Leaders of organized labor gathered here today, seemingly intent on moving up the date of their endorsement of a Democratic presidential candidate.

Shifting the endorsement from mid-December to early October has been pressed by supporters of former vice president Walter F. Mondale over the objections of two major rivals, Sen. John Glenn (Ohio) and Sen. Alan Cranston (Calif.).

"Nothing can stop it," said William Olwell, political director of the United Food and Commercial Workers, largest of the AFL-CIO affiliates, after a four-hour closed-door meeting with other political directors. "There clearly is a consensus for Mondale, and once there is a consensus, it's better to go ahead."

John Perkins, director of the AFL-CIO Committee on Political Education, said that staff members did not discuss the endorsement date at today's meeting but that it will be settled when members of the federation's executive board meet here Tuesday morning.

Perkins confirmed that when 17 of the large unions' political directors met last Monday in Washington, D.C., they agreed to inform their union presidents that "We need as much time as possible" to organize delegate-selection and get-out-the-vote efforts for the endorsed candidate.

Representatives of Glenn and Cranston, hovering at the edges of the meeting, expressed little optimism about the chances of having the decision left until December.

Mondale has been emphasizing the need for early action in meetings with union representatives this past week. His rivals say he is pressing the issue because he fears slippage in his campaign.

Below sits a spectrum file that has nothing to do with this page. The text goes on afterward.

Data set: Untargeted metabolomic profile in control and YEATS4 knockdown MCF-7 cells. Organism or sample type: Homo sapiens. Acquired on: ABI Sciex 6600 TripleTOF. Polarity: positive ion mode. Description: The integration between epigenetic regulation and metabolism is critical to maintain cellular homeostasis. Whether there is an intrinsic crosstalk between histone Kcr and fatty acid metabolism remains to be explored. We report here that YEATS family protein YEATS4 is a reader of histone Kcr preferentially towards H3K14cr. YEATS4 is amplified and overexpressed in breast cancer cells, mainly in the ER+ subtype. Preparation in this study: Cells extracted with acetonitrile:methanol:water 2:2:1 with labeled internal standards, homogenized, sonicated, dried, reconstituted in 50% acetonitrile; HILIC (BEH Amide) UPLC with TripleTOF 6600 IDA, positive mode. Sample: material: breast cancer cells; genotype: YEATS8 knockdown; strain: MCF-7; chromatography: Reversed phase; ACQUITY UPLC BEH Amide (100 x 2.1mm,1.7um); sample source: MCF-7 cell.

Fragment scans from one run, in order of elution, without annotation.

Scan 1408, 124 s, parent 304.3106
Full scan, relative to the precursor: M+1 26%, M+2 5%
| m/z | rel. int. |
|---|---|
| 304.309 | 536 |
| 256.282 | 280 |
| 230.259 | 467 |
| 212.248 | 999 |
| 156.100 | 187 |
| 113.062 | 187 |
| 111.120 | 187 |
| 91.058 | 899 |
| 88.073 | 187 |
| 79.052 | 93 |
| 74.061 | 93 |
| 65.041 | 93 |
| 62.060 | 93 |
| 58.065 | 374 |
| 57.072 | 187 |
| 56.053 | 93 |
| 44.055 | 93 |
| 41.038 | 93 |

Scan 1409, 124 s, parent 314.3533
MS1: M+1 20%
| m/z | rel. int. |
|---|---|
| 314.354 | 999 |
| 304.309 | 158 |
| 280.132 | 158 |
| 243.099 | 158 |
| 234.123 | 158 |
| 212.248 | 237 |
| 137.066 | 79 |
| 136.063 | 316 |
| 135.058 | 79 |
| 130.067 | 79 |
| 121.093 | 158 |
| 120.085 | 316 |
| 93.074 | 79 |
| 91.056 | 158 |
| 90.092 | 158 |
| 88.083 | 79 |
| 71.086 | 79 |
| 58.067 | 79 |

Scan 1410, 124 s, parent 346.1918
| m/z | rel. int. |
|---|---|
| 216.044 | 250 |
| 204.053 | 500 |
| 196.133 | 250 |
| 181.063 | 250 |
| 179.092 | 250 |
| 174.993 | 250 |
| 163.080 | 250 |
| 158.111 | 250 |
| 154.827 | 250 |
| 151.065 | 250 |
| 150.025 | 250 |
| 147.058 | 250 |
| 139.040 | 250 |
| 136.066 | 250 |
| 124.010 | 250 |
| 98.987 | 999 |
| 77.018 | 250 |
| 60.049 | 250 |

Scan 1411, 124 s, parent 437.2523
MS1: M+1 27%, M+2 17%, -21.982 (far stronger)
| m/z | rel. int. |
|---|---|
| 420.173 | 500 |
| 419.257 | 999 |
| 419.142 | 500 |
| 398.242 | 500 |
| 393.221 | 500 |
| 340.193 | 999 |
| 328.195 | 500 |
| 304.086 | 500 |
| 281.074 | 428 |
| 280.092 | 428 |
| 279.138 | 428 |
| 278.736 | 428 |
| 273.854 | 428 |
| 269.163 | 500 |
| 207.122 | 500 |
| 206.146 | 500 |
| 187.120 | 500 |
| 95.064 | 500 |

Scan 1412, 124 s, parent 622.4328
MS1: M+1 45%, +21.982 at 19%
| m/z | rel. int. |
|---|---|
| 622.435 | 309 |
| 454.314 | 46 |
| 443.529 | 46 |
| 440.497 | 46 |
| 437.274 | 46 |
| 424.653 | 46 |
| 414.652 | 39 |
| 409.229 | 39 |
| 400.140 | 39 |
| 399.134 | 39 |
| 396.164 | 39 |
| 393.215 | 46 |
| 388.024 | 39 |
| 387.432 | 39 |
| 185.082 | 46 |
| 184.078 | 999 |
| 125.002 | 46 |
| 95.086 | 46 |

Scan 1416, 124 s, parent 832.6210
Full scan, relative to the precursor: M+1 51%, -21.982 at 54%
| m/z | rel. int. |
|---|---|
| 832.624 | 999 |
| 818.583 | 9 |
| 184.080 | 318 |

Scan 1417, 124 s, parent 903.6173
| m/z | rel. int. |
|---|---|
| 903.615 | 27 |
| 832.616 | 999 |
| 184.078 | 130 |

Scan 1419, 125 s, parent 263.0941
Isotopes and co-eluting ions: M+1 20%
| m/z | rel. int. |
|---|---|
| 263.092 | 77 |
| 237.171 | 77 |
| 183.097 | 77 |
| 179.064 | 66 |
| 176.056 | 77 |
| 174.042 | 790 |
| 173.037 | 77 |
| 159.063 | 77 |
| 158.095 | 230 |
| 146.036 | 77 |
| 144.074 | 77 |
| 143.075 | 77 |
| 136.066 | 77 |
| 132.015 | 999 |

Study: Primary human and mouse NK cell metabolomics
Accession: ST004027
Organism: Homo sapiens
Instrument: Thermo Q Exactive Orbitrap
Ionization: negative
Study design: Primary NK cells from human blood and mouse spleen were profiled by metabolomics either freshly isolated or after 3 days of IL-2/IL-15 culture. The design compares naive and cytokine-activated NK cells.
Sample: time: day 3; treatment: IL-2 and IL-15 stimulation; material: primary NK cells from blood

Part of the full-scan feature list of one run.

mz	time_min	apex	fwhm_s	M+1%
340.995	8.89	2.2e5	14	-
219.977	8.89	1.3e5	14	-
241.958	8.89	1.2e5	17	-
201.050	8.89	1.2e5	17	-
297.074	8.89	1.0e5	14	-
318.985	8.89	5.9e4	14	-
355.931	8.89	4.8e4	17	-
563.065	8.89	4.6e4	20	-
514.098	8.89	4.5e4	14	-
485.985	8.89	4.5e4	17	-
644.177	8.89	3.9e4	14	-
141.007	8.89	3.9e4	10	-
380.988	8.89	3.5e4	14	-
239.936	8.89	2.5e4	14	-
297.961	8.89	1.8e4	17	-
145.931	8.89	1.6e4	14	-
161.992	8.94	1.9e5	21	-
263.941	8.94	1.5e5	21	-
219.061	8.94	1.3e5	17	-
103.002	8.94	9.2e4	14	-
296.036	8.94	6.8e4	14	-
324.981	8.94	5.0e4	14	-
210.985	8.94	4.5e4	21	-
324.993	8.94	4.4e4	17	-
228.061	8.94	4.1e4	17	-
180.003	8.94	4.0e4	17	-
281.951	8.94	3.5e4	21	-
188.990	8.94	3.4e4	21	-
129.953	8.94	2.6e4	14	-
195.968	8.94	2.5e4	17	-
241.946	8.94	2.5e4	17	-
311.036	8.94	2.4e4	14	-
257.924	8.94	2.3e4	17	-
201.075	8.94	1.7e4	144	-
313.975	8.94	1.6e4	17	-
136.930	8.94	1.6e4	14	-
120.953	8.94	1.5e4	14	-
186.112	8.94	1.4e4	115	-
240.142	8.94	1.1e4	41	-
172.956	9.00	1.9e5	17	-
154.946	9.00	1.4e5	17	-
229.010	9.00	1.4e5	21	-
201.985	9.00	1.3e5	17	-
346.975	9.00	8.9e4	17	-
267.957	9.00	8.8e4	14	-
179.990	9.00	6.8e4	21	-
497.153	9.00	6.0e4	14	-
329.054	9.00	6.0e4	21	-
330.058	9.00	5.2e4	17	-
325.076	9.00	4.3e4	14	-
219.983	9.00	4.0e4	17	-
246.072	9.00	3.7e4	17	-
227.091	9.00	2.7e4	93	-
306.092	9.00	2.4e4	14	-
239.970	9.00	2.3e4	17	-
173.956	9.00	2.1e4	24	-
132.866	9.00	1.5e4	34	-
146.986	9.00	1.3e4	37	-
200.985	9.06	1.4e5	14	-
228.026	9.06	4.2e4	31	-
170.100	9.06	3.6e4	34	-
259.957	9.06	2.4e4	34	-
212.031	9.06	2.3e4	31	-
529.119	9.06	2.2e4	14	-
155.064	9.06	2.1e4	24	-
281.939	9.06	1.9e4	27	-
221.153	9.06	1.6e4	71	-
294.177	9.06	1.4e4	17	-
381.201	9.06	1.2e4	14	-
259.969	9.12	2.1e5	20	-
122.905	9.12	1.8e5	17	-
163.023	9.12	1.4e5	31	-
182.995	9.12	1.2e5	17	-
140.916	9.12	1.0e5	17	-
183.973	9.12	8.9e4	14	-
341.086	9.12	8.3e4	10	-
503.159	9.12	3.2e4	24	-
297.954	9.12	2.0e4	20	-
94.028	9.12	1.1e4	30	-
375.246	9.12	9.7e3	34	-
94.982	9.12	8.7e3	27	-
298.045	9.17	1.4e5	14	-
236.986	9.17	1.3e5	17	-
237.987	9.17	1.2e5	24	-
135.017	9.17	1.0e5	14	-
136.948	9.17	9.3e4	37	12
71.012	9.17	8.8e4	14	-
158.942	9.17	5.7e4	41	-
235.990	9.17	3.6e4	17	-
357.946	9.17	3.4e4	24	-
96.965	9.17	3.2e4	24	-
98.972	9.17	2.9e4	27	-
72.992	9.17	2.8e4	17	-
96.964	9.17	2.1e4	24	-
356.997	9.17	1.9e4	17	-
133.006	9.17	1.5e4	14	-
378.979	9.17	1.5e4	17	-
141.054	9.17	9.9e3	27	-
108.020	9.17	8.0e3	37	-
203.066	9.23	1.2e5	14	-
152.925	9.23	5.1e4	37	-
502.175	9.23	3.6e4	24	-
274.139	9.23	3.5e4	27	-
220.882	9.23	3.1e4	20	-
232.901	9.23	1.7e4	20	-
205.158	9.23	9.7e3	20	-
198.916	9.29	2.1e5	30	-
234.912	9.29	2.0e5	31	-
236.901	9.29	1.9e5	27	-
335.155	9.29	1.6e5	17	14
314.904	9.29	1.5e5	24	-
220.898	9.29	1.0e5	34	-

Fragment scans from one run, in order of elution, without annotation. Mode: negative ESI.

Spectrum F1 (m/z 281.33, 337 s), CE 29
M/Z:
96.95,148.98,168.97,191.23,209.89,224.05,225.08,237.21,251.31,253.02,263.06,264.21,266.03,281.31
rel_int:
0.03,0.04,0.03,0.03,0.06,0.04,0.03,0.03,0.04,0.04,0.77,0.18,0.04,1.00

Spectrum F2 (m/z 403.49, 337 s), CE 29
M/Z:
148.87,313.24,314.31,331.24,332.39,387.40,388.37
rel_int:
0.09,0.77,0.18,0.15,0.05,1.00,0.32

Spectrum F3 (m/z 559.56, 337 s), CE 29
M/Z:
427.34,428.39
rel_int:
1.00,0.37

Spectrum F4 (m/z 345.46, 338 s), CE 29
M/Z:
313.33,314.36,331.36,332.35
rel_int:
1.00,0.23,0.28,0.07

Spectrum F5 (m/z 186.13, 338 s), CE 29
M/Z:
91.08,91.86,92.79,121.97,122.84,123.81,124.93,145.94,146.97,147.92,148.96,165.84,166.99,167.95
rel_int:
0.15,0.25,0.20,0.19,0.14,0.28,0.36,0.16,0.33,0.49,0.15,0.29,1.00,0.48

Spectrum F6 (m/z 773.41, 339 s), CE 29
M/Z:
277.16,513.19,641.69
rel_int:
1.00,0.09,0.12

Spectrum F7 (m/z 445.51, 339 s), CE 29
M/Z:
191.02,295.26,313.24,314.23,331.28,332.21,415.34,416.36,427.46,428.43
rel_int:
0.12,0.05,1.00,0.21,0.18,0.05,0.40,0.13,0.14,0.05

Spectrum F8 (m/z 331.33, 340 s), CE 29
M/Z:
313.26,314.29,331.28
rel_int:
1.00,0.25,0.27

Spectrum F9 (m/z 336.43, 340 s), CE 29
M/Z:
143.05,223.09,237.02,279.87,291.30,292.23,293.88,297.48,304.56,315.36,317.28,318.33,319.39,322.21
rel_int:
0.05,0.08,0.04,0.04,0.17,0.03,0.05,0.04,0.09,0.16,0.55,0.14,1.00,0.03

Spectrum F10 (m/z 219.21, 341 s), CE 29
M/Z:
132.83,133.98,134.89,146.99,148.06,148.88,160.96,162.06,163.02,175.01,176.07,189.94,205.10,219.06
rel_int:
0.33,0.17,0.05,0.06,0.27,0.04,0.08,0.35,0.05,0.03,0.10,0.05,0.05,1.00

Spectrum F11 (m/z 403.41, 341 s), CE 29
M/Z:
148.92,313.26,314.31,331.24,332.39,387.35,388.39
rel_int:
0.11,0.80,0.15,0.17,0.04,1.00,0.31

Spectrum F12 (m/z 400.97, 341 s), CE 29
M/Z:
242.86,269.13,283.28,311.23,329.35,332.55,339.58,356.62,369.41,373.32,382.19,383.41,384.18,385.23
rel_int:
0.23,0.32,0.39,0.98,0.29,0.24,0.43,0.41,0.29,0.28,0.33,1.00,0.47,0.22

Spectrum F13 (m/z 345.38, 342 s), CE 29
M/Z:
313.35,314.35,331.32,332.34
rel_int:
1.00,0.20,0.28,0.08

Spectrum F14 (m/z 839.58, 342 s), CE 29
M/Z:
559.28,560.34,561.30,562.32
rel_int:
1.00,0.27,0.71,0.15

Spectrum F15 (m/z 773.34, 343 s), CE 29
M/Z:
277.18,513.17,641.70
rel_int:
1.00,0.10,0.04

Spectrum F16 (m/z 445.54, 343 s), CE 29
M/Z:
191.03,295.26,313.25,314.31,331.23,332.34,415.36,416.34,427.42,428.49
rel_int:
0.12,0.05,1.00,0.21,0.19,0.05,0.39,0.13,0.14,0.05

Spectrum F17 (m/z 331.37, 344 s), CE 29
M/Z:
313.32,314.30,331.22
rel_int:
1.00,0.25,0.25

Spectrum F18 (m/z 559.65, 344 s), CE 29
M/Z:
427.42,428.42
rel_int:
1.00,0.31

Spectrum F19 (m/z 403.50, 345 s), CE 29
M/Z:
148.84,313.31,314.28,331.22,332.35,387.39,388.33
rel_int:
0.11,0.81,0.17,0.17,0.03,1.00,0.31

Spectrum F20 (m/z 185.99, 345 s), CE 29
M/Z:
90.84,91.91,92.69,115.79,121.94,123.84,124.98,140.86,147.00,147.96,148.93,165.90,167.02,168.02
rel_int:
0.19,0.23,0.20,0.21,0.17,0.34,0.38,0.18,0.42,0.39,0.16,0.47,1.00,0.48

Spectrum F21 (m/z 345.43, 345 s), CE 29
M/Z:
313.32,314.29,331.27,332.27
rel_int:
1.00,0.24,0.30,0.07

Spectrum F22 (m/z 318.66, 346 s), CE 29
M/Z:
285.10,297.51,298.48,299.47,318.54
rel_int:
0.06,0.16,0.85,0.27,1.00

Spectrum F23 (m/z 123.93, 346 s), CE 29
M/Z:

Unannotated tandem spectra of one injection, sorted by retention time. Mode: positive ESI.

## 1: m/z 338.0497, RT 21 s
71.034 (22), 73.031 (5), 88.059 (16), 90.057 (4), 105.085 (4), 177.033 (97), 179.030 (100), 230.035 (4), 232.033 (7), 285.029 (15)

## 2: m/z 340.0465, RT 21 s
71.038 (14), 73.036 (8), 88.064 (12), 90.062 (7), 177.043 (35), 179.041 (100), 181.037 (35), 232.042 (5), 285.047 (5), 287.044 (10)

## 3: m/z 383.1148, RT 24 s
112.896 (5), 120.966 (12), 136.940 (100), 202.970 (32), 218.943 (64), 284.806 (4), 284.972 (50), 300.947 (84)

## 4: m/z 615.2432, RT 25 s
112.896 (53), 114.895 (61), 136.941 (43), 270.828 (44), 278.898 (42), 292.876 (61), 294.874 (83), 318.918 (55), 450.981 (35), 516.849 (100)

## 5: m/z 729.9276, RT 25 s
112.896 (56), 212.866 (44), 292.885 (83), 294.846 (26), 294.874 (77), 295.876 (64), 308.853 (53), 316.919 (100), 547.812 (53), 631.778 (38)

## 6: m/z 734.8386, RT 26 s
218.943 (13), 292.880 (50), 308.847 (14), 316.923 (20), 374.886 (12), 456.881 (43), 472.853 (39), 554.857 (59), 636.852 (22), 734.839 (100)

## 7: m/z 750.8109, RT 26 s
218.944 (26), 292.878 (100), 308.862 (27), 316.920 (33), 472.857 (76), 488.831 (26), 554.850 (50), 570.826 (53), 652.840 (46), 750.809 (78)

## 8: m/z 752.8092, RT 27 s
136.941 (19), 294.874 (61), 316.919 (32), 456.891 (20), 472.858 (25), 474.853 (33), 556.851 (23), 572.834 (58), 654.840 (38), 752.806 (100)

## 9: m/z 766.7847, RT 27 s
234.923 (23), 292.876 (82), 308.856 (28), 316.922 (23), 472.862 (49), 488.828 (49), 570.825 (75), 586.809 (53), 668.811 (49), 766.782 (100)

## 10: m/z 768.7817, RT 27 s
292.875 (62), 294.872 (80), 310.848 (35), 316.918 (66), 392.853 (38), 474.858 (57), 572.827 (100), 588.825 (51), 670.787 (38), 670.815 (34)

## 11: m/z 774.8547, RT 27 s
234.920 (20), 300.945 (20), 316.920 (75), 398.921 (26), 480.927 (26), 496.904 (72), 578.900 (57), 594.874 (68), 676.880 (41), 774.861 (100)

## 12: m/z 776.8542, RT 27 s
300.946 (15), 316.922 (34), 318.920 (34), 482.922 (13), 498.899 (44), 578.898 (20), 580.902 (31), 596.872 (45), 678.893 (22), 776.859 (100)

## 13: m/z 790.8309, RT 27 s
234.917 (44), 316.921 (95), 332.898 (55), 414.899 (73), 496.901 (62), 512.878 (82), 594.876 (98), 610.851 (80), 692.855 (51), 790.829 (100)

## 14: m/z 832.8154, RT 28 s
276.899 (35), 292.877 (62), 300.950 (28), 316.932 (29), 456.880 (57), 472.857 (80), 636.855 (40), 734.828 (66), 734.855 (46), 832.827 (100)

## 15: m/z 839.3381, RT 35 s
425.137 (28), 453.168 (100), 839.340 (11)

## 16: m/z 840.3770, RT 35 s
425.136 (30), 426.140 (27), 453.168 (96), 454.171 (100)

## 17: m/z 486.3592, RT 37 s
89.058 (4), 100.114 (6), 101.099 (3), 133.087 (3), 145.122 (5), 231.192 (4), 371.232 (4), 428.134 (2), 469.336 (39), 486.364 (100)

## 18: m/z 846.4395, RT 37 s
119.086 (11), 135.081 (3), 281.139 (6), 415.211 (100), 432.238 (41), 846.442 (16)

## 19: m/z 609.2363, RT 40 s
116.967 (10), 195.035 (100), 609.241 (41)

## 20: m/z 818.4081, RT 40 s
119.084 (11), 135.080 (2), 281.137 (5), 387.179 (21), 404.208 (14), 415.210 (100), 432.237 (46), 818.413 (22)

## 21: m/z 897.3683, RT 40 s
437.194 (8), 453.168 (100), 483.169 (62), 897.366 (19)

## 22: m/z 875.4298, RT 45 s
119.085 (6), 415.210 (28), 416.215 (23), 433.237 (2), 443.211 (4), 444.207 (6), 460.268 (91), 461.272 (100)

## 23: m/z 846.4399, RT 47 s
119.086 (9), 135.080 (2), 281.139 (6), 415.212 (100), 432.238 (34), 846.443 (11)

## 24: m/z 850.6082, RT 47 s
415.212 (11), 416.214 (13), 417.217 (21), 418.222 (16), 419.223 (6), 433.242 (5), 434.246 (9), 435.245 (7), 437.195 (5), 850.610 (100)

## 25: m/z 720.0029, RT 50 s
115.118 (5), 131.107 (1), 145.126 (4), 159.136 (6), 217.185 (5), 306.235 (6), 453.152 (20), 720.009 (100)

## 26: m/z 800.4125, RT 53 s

But one well-informed union leader said Glenn has gained almost no advocates among the labor chieftains, despite his recent improvement in the polls. Cranston's appeal to the Food and Commercial Workers convention in Montreal to hold off endorsement until December also fell on deaf ears.

In addition to arguing the need for an early start on labor's political mobilization, Mondale reportedly has told union officials it would "look better to the press" if the endorsement were decided by the full AFL-CIO convention, in open session, the first week in October, rather than in a closed-door meeting of the federation's general board.

The general board consists of about 95 union presidents, with the heads of the 50 state labor federations and some large labor city federations sometimes sitting in.

Federation officials said that if the executive committee decides Tuesday to advance the date, the endorsement decision definitely will go to convention delegates for action. But they held out the possibility that the general board will make a recommendation to the convention on either Sept. 30 or Oct. 2.

The political action committee of the National Education Association, which is not part of the AFL-CIO, is scheduled to make its recommendation for a presidential endorsement on Sept. 28. Mondale is a strong favorite to win its support.

Meanwhile, reports circulating here suggested that the Rev. Jesse Jackson is likely to become the seventh entrant in the race for the 1984 Democratic presidential nomination.

The civil rights activist left federation officials with whom he met recently persuaded that he will enter the race next month. Pollster Patrick Caddell, here to brief the political directors, said he had a long meeting with Jackson last week in which Jackson discussed his strategy for candidate debates and for seeking votes from Hispanics, women and others in his "rainbow coalition."

"He certainly sounded like a candidate to me," Caddell said. The pollster, who helped Jimmy Carter in both 1976 and 1980, told the political directors that President Reagan can be beaten in 1984 only if the Democrats "challenge him directly on his fundamental program, not just disagree at the margins."

Caddell told reporters he was critical of all the current contenders because "no one is making the visionary case against Ronald Reagan."